by Yan Zhao and Su Xinqi
Thousands of Hong Kongers held vigils Friday night for a student who died from a fall during recent protester clashes with police, triggering fresh outrage from the pro-democracy movement and renewed violence.
Although the precise chain of events leading to 22-year-old Alex Chow’s fall last weekend is unclear and disputed, his death Friday morning was the first student fatality during five months of demonstrations.
Protesters have made alleged police brutality one of their movement’s rallying cries and have seized on the death.
At the spot where Chow fell, thousands queued for hours in snaking lines to lay flowers, light candles and write condolence messages.
Activists also blocked roads and trashed subway station entrances, sparking cat and mouse confrontations with the police in multiple neighbourhoods.
In one incident, a group of outnumbered officers were surrounded in Yau Ma Tei district, forcing one to fire a warning shot, a police source told AFP.
The death sent tensions soaring once more in a city reeling from five months of political chaos.
“Today we mourn the loss of a freedom fighter in Hong Kong,” Joshua Wong, a prominent pro-democracy campaigner, said on Twitter.
“The atmosphere in Hong Kong is like a ticking bomb,” added Lo Kin-hei, a local pro-democracy councillor and activist. “HKers don’t trust the police will give us the truth.”
Police have repeatedly denied any allegations of wrongdoing in relation to Chow’s death.
The lead officer in the case, Superintendent Ewing Wu, again insisted on Friday that police were not at fault.
“As for the allegations that police chased the deceased or that we pushed him and caused him to fall, the police hereby make a solemn statement again that nothing of the kind happened,” Wu told reporters.
Sea of flowers
Chow was taken to hospital early on Monday morning following clashes between police and protesters in the middle-class district of Tseung Kwan O. He died on Friday morning after failing to emerge from a coma.
He had been found lying unconscious in a pool of blood inside a multi-storey car park that police had fired tear gas towards.
Protesters had been hurling objects from the building, in the type of confrontation that has become routine.
The car park has become a makeshift memorial with mourners laying down a growing sea of white flowers, sticky-note messages and paper cranes.
“I think there should be an independent inquiry commission to investigate his death and other incidents happened during the movement,” a 23-year-old student, who gave her surname Ho and said she attended Chow’s university, told AFP.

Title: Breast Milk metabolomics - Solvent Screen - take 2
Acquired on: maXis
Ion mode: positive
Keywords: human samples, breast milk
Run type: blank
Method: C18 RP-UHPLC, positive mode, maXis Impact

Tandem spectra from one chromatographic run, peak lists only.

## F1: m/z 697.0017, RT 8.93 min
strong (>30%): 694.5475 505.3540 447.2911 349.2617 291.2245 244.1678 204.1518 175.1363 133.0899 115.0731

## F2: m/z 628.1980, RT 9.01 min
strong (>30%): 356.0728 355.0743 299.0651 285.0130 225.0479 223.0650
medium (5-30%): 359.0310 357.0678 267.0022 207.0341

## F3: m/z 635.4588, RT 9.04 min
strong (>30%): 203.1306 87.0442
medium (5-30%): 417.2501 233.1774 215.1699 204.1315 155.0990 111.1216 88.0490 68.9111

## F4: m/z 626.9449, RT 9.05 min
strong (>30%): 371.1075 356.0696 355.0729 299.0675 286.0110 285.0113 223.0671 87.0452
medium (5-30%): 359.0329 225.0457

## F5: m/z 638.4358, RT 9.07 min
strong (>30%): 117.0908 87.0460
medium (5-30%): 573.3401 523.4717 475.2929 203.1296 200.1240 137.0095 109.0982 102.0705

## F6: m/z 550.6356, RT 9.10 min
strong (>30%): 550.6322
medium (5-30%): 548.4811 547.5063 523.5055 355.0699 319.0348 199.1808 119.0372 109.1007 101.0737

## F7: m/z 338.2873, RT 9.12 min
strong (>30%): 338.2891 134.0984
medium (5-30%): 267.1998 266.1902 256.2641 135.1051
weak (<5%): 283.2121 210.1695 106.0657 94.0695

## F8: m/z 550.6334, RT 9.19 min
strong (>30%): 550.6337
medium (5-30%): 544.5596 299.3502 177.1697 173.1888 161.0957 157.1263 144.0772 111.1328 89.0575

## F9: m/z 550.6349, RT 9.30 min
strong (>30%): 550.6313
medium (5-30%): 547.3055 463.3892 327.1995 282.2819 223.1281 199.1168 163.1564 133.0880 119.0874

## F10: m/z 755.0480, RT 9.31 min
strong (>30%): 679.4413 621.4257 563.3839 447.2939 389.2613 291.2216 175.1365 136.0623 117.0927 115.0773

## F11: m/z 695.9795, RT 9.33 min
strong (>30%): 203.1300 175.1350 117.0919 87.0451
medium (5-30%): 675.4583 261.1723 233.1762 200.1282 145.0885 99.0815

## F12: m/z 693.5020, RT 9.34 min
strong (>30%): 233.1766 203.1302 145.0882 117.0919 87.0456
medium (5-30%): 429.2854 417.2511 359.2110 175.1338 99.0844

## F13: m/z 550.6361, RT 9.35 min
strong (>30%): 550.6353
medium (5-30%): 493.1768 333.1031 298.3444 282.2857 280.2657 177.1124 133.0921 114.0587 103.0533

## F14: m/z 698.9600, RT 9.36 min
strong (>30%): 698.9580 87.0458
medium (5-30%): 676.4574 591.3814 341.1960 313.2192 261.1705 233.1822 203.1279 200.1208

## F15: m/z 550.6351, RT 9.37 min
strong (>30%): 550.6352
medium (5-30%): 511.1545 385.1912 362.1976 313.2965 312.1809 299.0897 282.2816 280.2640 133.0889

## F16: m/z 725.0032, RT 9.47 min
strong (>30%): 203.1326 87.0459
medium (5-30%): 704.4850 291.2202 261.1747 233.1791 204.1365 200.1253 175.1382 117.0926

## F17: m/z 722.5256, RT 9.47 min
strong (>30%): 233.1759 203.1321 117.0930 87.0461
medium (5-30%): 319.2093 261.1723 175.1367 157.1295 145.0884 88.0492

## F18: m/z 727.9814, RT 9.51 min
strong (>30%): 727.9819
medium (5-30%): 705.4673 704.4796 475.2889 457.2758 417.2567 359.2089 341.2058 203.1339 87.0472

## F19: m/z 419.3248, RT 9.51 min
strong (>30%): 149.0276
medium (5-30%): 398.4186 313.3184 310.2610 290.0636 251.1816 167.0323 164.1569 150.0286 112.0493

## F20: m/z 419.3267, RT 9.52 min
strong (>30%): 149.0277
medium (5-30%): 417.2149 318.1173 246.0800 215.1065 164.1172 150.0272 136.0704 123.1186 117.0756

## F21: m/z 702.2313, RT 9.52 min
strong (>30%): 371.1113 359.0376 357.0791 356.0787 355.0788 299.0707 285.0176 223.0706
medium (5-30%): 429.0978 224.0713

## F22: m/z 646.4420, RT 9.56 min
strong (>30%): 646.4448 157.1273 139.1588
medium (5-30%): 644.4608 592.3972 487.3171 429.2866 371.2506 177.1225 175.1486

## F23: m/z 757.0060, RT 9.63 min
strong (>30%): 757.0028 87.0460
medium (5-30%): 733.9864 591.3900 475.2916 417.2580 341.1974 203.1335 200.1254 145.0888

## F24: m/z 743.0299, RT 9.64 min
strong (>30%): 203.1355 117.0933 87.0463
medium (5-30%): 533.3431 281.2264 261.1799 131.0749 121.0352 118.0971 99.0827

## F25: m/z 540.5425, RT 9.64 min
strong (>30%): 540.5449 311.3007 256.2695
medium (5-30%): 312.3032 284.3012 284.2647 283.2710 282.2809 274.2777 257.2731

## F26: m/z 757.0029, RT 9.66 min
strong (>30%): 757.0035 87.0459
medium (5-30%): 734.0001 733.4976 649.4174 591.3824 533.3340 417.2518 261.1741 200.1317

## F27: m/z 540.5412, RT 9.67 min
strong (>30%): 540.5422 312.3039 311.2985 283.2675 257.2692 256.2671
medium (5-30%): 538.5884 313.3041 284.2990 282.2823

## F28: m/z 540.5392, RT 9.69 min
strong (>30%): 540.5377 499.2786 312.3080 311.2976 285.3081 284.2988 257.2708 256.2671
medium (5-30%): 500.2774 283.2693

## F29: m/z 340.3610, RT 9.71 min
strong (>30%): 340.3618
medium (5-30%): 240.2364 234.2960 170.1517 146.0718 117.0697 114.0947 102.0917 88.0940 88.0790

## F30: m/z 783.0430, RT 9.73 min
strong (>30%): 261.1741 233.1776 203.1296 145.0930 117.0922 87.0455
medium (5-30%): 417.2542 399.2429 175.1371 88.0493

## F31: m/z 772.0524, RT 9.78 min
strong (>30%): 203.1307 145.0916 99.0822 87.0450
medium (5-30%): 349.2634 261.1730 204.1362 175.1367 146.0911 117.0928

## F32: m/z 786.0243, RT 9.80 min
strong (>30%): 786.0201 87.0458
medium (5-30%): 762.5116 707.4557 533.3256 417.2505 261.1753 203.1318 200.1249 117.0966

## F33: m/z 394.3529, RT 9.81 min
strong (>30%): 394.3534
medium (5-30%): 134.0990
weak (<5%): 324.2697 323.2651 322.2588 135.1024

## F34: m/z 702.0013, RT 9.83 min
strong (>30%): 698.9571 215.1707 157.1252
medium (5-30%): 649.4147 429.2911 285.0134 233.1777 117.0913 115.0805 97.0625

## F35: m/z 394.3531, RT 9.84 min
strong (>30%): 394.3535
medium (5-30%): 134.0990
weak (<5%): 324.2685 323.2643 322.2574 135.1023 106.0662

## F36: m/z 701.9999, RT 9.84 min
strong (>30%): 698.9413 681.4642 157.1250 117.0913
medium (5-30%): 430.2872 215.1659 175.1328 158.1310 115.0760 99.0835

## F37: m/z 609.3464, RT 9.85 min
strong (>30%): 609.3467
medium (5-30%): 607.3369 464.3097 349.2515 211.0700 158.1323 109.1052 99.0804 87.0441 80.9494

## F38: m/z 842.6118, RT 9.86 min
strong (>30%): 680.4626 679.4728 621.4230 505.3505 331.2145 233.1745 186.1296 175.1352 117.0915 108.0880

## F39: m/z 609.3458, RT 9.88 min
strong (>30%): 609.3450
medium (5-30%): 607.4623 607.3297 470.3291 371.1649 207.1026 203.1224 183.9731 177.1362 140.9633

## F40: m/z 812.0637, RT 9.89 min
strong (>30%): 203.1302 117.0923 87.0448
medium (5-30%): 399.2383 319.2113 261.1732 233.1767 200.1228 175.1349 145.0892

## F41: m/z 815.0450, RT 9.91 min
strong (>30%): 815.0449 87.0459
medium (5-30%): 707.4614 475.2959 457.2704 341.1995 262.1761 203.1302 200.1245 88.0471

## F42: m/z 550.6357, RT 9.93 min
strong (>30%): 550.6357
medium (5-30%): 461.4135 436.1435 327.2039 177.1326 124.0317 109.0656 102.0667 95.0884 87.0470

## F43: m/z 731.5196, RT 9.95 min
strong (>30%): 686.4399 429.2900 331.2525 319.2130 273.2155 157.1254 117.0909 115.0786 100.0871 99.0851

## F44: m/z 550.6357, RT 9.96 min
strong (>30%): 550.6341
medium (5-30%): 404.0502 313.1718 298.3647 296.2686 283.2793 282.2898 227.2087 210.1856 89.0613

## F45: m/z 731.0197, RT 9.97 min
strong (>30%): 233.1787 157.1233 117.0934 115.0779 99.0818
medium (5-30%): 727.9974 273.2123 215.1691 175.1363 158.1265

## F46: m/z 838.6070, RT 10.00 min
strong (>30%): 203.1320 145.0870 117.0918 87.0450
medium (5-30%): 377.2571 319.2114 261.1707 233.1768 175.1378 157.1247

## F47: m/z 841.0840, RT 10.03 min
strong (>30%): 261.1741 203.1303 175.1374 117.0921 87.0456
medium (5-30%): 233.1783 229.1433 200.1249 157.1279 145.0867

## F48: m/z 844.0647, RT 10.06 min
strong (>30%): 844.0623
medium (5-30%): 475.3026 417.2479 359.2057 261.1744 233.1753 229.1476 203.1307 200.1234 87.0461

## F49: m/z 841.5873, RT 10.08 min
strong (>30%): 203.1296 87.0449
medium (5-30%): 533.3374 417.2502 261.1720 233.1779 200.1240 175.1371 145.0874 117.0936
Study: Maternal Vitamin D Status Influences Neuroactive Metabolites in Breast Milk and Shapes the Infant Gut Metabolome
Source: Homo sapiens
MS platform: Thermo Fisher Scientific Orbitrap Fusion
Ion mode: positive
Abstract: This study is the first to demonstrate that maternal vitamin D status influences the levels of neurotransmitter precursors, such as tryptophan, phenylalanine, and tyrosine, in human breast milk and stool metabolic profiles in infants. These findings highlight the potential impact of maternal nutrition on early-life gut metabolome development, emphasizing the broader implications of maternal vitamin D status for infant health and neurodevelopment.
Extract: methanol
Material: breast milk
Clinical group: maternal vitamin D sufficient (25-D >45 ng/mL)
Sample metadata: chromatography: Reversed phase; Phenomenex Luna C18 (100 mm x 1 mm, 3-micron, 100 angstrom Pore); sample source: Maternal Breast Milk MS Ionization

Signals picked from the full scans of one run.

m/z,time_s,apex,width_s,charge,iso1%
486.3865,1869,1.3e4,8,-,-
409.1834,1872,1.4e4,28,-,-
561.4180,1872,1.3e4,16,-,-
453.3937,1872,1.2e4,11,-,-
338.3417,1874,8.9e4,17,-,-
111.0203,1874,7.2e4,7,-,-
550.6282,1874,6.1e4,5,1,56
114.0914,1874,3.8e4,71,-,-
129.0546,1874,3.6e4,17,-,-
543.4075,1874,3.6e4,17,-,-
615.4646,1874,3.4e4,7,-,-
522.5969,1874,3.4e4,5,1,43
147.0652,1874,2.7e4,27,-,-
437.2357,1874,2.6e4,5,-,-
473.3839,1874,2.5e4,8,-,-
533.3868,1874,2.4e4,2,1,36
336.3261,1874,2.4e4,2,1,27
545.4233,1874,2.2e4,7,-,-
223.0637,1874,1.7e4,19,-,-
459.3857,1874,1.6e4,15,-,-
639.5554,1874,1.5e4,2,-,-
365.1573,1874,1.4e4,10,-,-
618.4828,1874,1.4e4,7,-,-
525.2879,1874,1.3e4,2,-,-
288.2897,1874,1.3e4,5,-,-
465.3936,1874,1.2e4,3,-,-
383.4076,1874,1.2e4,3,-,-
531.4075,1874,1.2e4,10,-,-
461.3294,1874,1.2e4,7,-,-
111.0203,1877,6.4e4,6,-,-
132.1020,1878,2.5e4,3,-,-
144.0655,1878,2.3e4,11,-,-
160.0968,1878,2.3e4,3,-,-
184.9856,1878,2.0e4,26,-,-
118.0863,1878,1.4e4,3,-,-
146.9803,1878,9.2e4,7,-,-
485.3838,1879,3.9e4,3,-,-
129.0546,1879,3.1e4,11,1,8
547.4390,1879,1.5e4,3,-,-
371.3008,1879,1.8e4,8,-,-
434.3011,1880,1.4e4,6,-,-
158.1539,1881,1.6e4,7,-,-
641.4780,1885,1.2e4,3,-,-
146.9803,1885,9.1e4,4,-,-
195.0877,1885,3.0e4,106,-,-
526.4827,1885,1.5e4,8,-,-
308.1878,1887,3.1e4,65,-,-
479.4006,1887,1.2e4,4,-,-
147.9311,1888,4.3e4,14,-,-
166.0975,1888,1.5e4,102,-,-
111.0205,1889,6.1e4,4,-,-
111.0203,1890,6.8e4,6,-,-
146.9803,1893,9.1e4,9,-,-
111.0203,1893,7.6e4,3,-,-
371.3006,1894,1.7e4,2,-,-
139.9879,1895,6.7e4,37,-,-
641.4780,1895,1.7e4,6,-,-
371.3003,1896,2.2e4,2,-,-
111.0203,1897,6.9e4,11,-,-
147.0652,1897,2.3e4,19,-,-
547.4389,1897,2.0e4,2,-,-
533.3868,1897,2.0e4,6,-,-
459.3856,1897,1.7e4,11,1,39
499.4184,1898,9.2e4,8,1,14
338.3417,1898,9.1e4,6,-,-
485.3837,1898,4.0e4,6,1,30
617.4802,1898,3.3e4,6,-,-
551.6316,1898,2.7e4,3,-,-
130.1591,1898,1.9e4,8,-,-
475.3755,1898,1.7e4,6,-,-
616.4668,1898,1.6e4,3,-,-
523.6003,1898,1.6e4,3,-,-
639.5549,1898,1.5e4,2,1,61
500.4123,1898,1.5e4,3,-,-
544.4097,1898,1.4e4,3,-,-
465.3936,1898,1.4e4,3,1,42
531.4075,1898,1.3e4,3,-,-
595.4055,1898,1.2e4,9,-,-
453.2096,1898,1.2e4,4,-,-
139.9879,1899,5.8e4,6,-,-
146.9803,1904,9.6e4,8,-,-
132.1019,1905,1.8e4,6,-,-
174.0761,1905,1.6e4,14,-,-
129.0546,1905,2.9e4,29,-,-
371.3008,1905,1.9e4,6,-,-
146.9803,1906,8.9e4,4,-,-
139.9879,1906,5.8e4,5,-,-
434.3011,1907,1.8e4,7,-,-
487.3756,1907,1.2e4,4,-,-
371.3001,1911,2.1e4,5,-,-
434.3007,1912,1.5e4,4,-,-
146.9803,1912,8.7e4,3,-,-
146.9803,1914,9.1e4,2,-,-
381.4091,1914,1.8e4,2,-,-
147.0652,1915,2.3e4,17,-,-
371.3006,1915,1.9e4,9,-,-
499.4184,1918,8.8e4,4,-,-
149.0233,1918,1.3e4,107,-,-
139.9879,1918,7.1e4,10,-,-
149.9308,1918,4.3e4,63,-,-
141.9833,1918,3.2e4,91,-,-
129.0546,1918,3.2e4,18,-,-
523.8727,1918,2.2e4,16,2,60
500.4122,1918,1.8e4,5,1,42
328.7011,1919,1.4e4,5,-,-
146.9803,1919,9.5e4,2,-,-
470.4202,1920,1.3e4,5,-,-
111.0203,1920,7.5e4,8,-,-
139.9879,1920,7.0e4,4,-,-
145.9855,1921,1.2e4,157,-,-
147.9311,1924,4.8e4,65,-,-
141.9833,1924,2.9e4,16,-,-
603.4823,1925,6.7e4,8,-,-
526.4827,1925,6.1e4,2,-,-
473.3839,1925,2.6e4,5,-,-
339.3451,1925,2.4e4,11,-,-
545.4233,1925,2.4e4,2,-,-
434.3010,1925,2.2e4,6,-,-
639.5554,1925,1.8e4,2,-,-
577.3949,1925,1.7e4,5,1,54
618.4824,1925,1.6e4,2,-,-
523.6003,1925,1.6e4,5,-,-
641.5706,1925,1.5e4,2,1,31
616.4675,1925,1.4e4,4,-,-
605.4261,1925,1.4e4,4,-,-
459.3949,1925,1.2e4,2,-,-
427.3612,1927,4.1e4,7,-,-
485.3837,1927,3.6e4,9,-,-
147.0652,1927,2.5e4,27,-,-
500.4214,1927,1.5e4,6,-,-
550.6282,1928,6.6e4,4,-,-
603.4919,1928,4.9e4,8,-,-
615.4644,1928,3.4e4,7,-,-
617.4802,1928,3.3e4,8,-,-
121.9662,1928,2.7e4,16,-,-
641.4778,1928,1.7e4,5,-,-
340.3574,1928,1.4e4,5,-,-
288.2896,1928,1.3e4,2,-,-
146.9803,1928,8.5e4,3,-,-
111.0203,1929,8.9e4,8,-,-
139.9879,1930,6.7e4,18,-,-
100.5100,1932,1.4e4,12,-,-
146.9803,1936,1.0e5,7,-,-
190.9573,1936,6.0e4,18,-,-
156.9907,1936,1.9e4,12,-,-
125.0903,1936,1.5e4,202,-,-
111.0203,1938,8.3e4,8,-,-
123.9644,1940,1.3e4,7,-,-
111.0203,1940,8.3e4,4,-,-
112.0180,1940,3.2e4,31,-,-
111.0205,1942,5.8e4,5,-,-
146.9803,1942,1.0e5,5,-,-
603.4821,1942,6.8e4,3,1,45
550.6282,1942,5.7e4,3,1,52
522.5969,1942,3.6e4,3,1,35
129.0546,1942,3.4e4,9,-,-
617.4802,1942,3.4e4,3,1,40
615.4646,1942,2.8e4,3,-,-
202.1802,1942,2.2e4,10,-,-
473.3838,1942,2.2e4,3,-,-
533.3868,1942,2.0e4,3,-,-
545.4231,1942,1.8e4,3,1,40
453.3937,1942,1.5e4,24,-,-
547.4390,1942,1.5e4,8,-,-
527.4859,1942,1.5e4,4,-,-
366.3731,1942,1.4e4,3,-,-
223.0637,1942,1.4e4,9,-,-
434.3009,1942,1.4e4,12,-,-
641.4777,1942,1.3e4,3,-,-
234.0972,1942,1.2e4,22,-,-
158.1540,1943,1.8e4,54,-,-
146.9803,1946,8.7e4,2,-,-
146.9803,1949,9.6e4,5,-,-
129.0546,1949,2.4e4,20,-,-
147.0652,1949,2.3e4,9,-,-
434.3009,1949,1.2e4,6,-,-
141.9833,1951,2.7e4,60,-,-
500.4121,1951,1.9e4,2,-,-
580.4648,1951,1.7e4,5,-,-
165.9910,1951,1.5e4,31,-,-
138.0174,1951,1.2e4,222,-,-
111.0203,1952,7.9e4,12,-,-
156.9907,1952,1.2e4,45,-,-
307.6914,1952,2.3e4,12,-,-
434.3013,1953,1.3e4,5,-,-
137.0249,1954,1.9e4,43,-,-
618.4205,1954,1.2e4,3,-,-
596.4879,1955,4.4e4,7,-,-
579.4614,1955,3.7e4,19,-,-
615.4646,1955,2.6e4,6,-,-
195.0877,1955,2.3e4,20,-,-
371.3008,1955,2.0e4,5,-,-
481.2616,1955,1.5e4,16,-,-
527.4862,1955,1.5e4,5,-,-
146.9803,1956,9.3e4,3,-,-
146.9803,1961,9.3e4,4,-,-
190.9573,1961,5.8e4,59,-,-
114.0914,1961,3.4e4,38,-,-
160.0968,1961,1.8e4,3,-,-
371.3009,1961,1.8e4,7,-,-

Police have acknowledged that tear gas had been used Sunday night to disperse protesters near the car park where Chow fell.
Wu, the lead investigator, confirmed on Friday that police entered the car park twice to contain the protesters but said that officers were not inside when Chow fell four metres between two storeys.
Wu and a police spokeswoman also rejected accusations that officers delayed paramedics getting to the scene.
“At this stage, we are investigating the cause of Chow’s death instead of investigating police officers,” Wu said.
In Beijing, foreign affairs ministry Geng Shuang declined to comment directly when asked about Chow’s death but said “eliminating disorder” was Hong Kong’s most urgent task.
Chow was a student at Hong Kong University of Science and Technology.
The university held its graduation ceremony Friday morning, and its head Wei Shyy paused the proceedings to announce Chow’s death.
After the ceremony was cut short, hundreds of students gathered to mourn Chow’s passing and condemn what they described as police brutality.
Some went on to vandalise facilities, including the outside of Shyy’s residence.
Shyy later released a statement to students backing calls for an independent inquiry.
“We will be outraged if there is no acceptable explanation offered to us,” he wrote.
Millions of people have taken to Hong Kong’s streets since June in the greatest challenge to China’s rule of the city since its handover from the British in 1997.
China governs Hong Kong under a special “one country, two systems” framework that is meant to give the city more freedoms and liberties than on the mainland.
But public anger has been building for years over a belief that Beijing is eroding those freedoms, especially since President Xi Jinping came to power.
The protests were triggered by a government effort to introduce a law allowing extraditions of criminal suspects to mainland China.
Hong Kong’s government belatedly withdrew the plan but not before the protest movement escalated into wider calls for democracy.
Protesters are demanding fully free elections to choose the city’s leader, as well as an investigation into alleged abuses by police.